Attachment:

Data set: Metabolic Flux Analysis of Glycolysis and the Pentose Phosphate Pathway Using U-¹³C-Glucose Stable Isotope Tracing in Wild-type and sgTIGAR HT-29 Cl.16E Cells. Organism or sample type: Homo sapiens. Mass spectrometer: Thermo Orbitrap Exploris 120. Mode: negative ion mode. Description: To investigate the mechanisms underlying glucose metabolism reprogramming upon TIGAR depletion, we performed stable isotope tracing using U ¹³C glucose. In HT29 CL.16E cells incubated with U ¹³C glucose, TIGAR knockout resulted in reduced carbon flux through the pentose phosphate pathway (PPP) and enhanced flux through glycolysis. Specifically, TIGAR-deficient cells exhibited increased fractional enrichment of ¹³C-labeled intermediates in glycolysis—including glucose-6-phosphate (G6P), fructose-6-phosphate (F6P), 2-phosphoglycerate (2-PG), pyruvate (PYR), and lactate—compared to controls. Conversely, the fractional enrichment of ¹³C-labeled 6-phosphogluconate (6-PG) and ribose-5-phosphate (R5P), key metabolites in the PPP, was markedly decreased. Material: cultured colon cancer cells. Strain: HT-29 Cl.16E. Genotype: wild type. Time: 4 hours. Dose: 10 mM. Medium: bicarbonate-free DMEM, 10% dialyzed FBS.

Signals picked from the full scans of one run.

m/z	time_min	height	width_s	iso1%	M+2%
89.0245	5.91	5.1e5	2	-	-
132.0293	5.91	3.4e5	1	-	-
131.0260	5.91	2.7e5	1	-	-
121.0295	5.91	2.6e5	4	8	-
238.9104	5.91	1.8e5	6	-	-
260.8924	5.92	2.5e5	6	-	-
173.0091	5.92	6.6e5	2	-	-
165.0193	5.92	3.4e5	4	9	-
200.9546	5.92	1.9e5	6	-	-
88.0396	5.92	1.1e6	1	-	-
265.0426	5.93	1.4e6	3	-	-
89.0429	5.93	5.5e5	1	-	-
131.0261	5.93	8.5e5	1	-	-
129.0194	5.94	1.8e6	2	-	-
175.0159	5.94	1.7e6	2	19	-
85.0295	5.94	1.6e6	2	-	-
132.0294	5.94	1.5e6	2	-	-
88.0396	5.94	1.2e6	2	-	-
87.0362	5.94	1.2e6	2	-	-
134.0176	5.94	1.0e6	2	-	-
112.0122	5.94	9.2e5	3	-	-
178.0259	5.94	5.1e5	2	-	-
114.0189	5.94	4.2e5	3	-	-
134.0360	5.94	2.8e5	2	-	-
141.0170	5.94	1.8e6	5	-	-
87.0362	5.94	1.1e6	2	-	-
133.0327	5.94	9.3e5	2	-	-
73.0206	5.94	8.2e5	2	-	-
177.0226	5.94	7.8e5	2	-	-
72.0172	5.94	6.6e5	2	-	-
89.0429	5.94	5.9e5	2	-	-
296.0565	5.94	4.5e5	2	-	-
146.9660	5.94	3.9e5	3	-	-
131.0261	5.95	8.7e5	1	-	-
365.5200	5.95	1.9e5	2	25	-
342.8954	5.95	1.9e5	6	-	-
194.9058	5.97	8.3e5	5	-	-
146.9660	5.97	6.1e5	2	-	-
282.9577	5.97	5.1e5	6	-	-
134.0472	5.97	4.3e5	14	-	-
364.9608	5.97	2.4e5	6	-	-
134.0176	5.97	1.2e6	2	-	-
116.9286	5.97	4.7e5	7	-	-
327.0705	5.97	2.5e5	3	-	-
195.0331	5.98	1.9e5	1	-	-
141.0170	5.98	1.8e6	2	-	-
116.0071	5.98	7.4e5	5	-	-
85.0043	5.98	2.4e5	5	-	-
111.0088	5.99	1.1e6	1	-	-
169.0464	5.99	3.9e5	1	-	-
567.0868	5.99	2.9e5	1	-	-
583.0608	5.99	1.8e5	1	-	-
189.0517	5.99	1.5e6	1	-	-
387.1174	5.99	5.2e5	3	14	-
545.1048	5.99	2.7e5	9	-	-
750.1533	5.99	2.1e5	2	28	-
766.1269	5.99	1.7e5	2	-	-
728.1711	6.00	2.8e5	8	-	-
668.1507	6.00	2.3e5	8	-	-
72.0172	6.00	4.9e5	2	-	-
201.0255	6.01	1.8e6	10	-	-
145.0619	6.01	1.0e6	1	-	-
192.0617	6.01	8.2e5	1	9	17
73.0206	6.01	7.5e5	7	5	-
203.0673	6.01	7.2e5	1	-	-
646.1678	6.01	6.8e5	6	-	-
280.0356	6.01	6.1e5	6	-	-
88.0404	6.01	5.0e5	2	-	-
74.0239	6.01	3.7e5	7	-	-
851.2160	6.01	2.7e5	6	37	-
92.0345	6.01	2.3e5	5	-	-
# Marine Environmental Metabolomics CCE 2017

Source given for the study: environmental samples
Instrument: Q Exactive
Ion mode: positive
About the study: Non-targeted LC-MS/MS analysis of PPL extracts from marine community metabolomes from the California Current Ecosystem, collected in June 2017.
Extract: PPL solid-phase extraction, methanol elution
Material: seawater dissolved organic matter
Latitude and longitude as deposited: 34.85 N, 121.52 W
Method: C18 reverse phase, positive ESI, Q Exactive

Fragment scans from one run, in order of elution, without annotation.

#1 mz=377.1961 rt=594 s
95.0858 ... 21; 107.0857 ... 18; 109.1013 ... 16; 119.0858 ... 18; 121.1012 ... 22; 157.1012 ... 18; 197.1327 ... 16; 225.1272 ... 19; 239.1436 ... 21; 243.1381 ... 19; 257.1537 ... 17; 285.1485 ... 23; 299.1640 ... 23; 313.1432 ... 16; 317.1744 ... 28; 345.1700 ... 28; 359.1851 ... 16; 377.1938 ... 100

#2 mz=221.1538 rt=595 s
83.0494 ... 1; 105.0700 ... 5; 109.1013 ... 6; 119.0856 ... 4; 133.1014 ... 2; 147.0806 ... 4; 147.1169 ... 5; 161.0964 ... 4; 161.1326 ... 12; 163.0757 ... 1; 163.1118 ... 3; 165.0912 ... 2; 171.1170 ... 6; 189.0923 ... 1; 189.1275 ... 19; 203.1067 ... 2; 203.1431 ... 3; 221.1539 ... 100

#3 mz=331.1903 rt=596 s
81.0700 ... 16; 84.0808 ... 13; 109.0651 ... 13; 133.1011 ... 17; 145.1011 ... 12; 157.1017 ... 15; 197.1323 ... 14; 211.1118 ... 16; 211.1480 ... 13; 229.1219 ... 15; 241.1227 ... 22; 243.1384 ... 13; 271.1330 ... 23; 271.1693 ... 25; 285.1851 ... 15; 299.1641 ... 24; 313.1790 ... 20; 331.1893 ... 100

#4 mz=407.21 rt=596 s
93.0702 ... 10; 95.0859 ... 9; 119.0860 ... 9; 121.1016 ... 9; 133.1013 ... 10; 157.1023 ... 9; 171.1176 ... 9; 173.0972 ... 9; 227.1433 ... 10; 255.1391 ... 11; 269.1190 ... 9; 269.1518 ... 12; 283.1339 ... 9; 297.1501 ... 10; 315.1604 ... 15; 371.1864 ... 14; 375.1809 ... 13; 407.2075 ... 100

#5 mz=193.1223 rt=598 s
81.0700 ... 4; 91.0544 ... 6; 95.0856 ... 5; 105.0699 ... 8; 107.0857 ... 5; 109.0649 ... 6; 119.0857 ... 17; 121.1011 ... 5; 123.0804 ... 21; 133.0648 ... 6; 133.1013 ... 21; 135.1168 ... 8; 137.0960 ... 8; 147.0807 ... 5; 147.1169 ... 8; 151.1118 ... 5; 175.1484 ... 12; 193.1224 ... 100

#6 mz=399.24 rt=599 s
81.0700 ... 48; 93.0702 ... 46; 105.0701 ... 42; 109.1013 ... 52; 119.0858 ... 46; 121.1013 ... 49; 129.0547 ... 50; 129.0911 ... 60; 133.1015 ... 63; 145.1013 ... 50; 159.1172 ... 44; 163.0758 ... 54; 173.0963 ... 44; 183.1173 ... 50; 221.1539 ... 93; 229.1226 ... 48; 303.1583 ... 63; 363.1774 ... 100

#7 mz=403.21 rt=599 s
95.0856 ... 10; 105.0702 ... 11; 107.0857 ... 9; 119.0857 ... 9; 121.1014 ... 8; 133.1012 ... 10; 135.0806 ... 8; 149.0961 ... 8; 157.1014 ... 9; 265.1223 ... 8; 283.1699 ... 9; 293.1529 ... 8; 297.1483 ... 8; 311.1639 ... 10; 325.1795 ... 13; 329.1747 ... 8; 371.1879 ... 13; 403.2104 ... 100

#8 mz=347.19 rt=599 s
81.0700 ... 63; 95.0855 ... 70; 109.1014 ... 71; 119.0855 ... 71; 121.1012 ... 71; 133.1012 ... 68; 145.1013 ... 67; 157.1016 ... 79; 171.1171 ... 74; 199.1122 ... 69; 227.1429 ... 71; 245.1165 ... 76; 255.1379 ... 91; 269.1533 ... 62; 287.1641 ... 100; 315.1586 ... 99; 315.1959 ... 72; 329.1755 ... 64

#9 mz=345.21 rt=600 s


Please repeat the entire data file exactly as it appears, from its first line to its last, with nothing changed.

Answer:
Data set: Metabolic Flux Analysis of Glycolysis and the Pentose Phosphate Pathway Using U-¹³C-Glucose Stable Isotope Tracing in Wild-type and sgTIGAR HT-29 Cl.16E Cells. Organism or sample type: Homo sapiens. Mass spectrometer: Thermo Orbitrap Exploris 120. Mode: negative ion mode. Description: To investigate the mechanisms underlying glucose metabolism reprogramming upon TIGAR depletion, we performed stable isotope tracing using U ¹³C glucose. In HT29 CL.16E cells incubated with U ¹³C glucose, TIGAR knockout resulted in reduced carbon flux through the pentose phosphate pathway (PPP) and enhanced flux through glycolysis. Specifically, TIGAR-deficient cells exhibited increased fractional enrichment of ¹³C-labeled intermediates in glycolysis—including glucose-6-phosphate (G6P), fructose-6-phosphate (F6P), 2-phosphoglycerate (2-PG), pyruvate (PYR), and lactate—compared to controls. Conversely, the fractional enrichment of ¹³C-labeled 6-phosphogluconate (6-PG) and ribose-5-phosphate (R5P), key metabolites in the PPP, was markedly decreased. Material: cultured colon cancer cells. Strain: HT-29 Cl.16E. Genotype: wild type. Time: 4 hours. Dose: 10 mM. Medium: bicarbonate-free DMEM, 10% dialyzed FBS.

Signals picked from the full scans of one run.

m/z	time_min	height	width_s	iso1%	M+2%
89.0245	5.91	5.1e5	2	-	-
132.0293	5.91	3.4e5	1	-	-
131.0260	5.91	2.7e5	1	-	-
121.0295	5.91	2.6e5	4	8	-
238.9104	5.91	1.8e5	6	-	-
260.8924	5.92	2.5e5	6	-	-
173.0091	5.92	6.6e5	2	-	-
165.0193	5.92	3.4e5	4	9	-
200.9546	5.92	1.9e5	6	-	-
88.0396	5.92	1.1e6	1	-	-
265.0426	5.93	1.4e6	3	-	-
89.0429	5.93	5.5e5	1	-	-
131.0261	5.93	8.5e5	1	-	-
129.0194	5.94	1.8e6	2	-	-
175.0159	5.94	1.7e6	2	19	-
85.0295	5.94	1.6e6	2	-	-
132.0294	5.94	1.5e6	2	-	-
88.0396	5.94	1.2e6	2	-	-
87.0362	5.94	1.2e6	2	-	-
134.0176	5.94	1.0e6	2	-	-
112.0122	5.94	9.2e5	3	-	-
178.0259	5.94	5.1e5	2	-	-
114.0189	5.94	4.2e5	3	-	-
134.0360	5.94	2.8e5	2	-	-
141.0170	5.94	1.8e6	5	-	-
87.0362	5.94	1.1e6	2	-	-
133.0327	5.94	9.3e5	2	-	-
73.0206	5.94	8.2e5	2	-	-
177.0226	5.94	7.8e5	2	-	-
72.0172	5.94	6.6e5	2	-	-
89.0429	5.94	5.9e5	2	-	-
296.0565	5.94	4.5e5	2	-	-
146.9660	5.94	3.9e5	3	-	-
131.0261	5.95	8.7e5	1	-	-
365.5200	5.95	1.9e5	2	25	-
342.8954	5.95	1.9e5	6	-	-
194.9058	5.97	8.3e5	5	-	-
146.9660	5.97	6.1e5	2	-	-
282.9577	5.97	5.1e5	6	-	-
134.0472	5.97	4.3e5	14	-	-
364.9608	5.97	2.4e5	6	-	-
134.0176	5.97	1.2e6	2	-	-
116.9286	5.97	4.7e5	7	-	-
327.0705	5.97	2.5e5	3	-	-
195.0331	5.98	1.9e5	1	-	-
141.0170	5.98	1.8e6	2	-	-
116.0071	5.98	7.4e5	5	-	-
85.0043	5.98	2.4e5	5	-	-
111.0088	5.99	1.1e6	1	-	-
169.0464	5.99	3.9e5	1	-	-
567.0868	5.99	2.9e5	1	-	-
583.0608	5.99	1.8e5	1	-	-
189.0517	5.99	1.5e6	1	-	-
387.1174	5.99	5.2e5	3	14	-
545.1048	5.99	2.7e5	9	-	-
750.1533	5.99	2.1e5	2	28	-
766.1269	5.99	1.7e5	2	-	-
728.1711	6.00	2.8e5	8	-	-
668.1507	6.00	2.3e5	8	-	-
72.0172	6.00	4.9e5	2	-	-
201.0255	6.01	1.8e6	10	-	-
145.0619	6.01	1.0e6	1	-	-
192.0617	6.01	8.2e5	1	9	17
73.0206	6.01	7.5e5	7	5	-
203.0673	6.01	7.2e5	1	-	-
646.1678	6.01	6.8e5	6	-	-
280.0356	6.01	6.1e5	6	-	-
88.0404	6.01	5.0e5	2	-	-
74.0239	6.01	3.7e5	7	-	-
851.2160	6.01	2.7e5	6	37	-
92.0345	6.01	2.3e5	5	-	-
# Marine Environmental Metabolomics CCE 2017

Source given for the study: environmental samples
Instrument: Q Exactive
Ion mode: positive
About the study: Non-targeted LC-MS/MS analysis of PPL extracts from marine community metabolomes from the California Current Ecosystem, collected in June 2017.
Extract: PPL solid-phase extraction, methanol elution
Material: seawater dissolved organic matter
Latitude and longitude as deposited: 34.85 N, 121.52 W
Method: C18 reverse phase, positive ESI, Q Exactive

Fragment scans from one run, in order of elution, without annotation.

#1 mz=377.1961 rt=594 s
95.0858 ... 21; 107.0857 ... 18; 109.1013 ... 16; 119.0858 ... 18; 121.1012 ... 22; 157.1012 ... 18; 197.1327 ... 16; 225.1272 ... 19; 239.1436 ... 21; 243.1381 ... 19; 257.1537 ... 17; 285.1485 ... 23; 299.1640 ... 23; 313.1432 ... 16; 317.1744 ... 28; 345.1700 ... 28; 359.1851 ... 16; 377.1938 ... 100

#2 mz=221.1538 rt=595 s
83.0494 ... 1; 105.0700 ... 5; 109.1013 ... 6; 119.0856 ... 4; 133.1014 ... 2; 147.0806 ... 4; 147.1169 ... 5; 161.0964 ... 4; 161.1326 ... 12; 163.0757 ... 1; 163.1118 ... 3; 165.0912 ... 2; 171.1170 ... 6; 189.0923 ... 1; 189.1275 ... 19; 203.1067 ... 2; 203.1431 ... 3; 221.1539 ... 100

#3 mz=331.1903 rt=596 s
81.0700 ... 16; 84.0808 ... 13; 109.0651 ... 13; 133.1011 ... 17; 145.1011 ... 12; 157.1017 ... 15; 197.1323 ... 14; 211.1118 ... 16; 211.1480 ... 13; 229.1219 ... 15; 241.1227 ... 22; 243.1384 ... 13; 271.1330 ... 23; 271.1693 ... 25; 285.1851 ... 15; 299.1641 ... 24; 313.1790 ... 20; 331.1893 ... 100

#4 mz=407.21 rt=596 s
93.0702 ... 10; 95.0859 ... 9; 119.0860 ... 9; 121.1016 ... 9; 133.1013 ... 10; 157.1023 ... 9; 171.1176 ... 9; 173.0972 ... 9; 227.1433 ... 10; 255.1391 ... 11; 269.1190 ... 9; 269.1518 ... 12; 283.1339 ... 9; 297.1501 ... 10; 315.1604 ... 15; 371.1864 ... 14; 375.1809 ... 13; 407.2075 ... 100

#5 mz=193.1223 rt=598 s
81.0700 ... 4; 91.0544 ... 6; 95.0856 ... 5; 105.0699 ... 8; 107.0857 ... 5; 109.0649 ... 6; 119.0857 ... 17; 121.1011 ... 5; 123.0804 ... 21; 133.0648 ... 6; 133.1013 ... 21; 135.1168 ... 8; 137.0960 ... 8; 147.0807 ... 5; 147.1169 ... 8; 151.1118 ... 5; 175.1484 ... 12; 193.1224 ... 100

#6 mz=399.24 rt=599 s
81.0700 ... 48; 93.0702 ... 46; 105.0701 ... 42; 109.1013 ... 52; 119.0858 ... 46; 121.1013 ... 49; 129.0547 ... 50; 129.0911 ... 60; 133.1015 ... 63; 145.1013 ... 50; 159.1172 ... 44; 163.0758 ... 54; 173.0963 ... 44; 183.1173 ... 50; 221.1539 ... 93; 229.1226 ... 48; 303.1583 ... 63; 363.1774 ... 100

#7 mz=403.21 rt=599 s
95.0856 ... 10; 105.0702 ... 11; 107.0857 ... 9; 119.0857 ... 9; 121.1014 ... 8; 133.1012 ... 10; 135.0806 ... 8; 149.0961 ... 8; 157.1014 ... 9; 265.1223 ... 8; 283.1699 ... 9; 293.1529 ... 8; 297.1483 ... 8; 311.1639 ... 10; 325.1795 ... 13; 329.1747 ... 8; 371.1879 ... 13; 403.2104 ... 100

#8 mz=347.19 rt=599 s
81.0700 ... 63; 95.0855 ... 70; 109.1014 ... 71; 119.0855 ... 71; 121.1012 ... 71; 133.1012 ... 68; 145.1013 ... 67; 157.1016 ... 79; 171.1171 ... 74; 199.1122 ... 69; 227.1429 ... 71; 245.1165 ... 76; 255.1379 ... 91; 269.1533 ... 62; 287.1641 ... 100; 315.1586 ... 99; 315.1959 ... 72; 329.1755 ... 64

#9 mz=345.21 rt=600 s